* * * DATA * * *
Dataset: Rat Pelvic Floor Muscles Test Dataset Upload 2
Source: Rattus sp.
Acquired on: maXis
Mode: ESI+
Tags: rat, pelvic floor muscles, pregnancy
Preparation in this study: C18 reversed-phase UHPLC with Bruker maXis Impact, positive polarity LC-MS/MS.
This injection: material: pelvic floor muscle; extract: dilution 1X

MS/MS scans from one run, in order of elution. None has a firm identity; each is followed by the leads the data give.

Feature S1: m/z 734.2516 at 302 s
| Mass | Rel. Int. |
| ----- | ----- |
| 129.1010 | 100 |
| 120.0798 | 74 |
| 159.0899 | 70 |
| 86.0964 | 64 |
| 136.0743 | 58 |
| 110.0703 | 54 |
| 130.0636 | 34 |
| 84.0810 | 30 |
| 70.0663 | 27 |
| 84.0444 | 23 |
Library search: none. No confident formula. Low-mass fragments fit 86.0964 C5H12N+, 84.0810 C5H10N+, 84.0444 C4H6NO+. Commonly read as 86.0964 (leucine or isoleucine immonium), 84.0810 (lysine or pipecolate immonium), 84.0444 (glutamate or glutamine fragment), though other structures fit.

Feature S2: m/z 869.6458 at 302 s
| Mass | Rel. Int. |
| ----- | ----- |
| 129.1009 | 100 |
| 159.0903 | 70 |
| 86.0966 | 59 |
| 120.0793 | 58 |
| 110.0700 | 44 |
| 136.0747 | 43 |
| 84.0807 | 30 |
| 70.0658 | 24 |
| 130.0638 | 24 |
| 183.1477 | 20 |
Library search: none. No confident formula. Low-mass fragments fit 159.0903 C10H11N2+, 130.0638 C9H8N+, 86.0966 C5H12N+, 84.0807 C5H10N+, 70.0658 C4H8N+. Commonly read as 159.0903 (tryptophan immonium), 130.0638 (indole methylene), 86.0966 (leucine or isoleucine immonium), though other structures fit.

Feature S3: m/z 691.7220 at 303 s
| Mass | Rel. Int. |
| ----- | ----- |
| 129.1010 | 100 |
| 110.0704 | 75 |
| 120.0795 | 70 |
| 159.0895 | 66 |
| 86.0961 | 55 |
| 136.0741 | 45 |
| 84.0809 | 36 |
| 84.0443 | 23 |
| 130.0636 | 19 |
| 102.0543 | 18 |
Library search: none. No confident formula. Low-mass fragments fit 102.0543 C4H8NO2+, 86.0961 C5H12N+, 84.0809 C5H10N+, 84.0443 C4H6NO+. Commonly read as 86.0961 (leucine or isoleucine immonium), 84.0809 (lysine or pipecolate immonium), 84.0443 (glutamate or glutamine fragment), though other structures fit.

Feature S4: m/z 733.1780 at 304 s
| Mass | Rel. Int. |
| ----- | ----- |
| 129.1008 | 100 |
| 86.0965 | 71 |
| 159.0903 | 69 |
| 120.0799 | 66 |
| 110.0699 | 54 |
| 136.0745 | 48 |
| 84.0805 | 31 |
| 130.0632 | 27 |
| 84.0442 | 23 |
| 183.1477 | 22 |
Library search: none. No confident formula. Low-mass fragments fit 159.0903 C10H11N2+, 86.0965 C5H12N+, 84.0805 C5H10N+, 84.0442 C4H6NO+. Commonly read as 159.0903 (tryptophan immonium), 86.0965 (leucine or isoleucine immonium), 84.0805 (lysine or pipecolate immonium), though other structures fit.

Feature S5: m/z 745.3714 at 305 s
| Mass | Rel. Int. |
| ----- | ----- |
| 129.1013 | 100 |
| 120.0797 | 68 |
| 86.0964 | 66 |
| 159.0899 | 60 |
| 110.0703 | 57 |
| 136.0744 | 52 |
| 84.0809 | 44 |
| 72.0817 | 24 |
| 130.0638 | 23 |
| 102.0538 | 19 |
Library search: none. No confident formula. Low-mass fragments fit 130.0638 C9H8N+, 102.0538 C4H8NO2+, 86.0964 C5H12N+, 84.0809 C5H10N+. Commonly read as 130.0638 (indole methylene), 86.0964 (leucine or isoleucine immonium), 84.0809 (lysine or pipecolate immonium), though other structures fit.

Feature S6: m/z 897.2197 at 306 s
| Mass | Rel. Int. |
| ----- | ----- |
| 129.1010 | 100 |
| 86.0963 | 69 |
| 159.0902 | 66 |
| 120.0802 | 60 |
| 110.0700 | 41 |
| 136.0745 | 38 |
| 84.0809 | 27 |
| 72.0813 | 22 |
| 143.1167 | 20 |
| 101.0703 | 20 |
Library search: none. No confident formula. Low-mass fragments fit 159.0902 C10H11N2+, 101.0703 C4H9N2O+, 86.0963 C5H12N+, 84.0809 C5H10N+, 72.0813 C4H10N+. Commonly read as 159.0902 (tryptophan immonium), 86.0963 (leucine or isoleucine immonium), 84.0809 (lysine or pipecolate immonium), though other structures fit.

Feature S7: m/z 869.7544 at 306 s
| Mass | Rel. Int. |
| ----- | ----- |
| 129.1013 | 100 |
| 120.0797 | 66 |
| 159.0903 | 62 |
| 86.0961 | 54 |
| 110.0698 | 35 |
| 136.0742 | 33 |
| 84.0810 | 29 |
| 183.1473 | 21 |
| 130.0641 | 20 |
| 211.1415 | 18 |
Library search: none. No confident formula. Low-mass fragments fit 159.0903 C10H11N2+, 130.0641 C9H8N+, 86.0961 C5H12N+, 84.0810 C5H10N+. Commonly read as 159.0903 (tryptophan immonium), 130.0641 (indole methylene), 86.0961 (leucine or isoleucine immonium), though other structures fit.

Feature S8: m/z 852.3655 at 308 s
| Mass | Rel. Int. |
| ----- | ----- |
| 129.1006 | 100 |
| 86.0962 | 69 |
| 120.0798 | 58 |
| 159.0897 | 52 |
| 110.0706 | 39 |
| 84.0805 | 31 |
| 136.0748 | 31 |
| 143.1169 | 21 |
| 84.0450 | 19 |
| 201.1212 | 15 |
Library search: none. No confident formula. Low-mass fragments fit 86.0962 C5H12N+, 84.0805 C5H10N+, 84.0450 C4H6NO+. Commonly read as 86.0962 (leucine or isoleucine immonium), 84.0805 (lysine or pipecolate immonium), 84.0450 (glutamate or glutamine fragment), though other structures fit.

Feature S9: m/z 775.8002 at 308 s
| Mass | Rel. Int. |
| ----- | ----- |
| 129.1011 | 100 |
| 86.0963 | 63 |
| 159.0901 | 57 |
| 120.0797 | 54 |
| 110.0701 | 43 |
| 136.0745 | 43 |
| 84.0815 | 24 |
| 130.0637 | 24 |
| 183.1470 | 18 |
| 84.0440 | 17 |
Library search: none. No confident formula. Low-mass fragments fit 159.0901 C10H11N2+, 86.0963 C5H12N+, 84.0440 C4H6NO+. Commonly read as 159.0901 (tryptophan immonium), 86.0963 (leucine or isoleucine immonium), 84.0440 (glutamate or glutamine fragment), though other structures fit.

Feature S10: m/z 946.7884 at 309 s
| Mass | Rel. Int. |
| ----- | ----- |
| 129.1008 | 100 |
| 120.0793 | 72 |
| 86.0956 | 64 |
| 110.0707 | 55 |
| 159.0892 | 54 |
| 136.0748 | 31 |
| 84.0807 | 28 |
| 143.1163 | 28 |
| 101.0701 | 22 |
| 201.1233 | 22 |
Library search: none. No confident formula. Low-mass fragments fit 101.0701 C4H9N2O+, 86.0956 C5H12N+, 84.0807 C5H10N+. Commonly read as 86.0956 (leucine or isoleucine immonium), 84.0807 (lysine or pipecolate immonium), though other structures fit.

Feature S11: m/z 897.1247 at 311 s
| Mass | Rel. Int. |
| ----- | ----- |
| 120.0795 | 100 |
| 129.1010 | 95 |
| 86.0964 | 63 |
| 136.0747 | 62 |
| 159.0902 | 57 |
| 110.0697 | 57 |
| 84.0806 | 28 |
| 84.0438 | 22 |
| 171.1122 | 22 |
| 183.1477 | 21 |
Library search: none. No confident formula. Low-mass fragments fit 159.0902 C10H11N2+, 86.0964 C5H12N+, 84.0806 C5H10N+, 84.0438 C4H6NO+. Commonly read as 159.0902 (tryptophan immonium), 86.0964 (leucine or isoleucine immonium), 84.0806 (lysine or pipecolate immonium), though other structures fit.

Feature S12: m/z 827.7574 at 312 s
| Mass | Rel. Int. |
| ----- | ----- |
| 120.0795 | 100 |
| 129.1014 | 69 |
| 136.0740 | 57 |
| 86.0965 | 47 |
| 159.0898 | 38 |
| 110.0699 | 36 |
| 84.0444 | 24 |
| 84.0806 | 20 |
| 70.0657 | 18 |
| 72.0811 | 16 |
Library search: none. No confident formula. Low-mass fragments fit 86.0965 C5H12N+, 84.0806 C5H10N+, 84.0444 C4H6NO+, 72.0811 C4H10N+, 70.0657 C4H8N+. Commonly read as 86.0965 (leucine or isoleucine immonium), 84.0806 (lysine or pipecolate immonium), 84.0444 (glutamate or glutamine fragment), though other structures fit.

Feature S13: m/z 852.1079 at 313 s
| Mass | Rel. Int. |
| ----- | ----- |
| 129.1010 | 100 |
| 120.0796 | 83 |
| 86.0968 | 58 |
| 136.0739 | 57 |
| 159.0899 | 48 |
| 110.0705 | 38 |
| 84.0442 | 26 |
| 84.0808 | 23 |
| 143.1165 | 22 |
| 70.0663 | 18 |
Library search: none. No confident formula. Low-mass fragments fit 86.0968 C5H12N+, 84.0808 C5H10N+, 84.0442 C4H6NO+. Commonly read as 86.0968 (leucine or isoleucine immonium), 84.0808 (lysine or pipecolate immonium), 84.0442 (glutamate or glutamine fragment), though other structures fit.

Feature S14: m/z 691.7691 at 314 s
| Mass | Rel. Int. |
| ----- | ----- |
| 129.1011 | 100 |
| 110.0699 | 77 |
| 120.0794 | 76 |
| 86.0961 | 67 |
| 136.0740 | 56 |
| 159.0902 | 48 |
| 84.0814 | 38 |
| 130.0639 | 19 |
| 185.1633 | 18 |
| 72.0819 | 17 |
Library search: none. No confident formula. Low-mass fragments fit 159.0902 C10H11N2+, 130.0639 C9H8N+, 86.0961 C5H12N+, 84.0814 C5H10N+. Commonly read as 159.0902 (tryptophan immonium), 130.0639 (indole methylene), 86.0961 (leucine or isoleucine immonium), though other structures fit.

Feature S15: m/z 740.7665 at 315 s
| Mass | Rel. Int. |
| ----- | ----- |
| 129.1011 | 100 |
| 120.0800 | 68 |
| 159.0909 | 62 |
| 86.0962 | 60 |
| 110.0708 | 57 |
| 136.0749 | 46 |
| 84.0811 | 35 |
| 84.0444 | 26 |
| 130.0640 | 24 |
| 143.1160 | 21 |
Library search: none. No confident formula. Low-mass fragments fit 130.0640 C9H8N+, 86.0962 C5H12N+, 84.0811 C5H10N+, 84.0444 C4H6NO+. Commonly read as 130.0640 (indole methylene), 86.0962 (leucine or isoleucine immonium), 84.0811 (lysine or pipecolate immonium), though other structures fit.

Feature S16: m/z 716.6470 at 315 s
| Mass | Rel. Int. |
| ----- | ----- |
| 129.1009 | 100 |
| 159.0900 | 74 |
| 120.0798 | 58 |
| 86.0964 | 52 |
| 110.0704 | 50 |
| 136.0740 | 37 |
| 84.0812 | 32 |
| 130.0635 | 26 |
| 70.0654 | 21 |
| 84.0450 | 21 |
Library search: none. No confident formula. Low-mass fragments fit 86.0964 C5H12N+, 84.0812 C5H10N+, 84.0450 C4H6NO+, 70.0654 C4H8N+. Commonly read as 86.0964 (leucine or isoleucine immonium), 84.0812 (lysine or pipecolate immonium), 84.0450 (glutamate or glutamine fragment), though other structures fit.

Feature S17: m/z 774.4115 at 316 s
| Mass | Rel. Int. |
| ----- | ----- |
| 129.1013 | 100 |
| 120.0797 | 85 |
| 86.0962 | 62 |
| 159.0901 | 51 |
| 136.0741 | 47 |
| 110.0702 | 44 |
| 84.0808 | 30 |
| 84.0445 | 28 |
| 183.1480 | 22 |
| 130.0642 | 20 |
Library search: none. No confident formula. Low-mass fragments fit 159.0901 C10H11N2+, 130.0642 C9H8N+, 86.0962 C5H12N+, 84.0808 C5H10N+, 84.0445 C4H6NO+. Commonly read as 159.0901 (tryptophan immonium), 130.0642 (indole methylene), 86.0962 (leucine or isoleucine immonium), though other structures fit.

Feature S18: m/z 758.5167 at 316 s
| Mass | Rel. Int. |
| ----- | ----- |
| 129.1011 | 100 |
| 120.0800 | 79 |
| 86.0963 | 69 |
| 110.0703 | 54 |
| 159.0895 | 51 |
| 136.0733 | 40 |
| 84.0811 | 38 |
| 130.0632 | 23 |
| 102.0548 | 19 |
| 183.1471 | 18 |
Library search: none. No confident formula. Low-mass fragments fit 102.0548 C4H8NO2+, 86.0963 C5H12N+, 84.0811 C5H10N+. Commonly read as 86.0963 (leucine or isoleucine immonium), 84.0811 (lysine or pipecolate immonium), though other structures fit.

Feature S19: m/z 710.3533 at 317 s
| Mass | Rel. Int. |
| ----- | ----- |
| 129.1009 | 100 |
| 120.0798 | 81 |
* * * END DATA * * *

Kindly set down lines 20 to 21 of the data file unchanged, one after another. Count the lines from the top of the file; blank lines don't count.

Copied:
| 70.0663 | 27 |
| 84.0444 | 23 |